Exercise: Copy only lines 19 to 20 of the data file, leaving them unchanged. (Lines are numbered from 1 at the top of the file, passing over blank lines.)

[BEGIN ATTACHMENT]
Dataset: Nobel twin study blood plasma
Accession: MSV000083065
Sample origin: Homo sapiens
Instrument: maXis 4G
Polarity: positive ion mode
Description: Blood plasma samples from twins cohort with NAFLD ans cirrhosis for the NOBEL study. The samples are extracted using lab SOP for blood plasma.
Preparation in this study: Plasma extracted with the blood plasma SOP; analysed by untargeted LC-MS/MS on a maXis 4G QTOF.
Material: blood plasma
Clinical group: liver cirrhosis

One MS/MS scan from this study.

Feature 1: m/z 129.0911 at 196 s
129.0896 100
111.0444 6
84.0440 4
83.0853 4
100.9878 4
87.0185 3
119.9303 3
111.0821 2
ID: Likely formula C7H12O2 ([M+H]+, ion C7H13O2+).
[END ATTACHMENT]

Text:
111.0821 2
ID: Likely formula C7H12O2 ([M+H]+, ion C7H13O2+).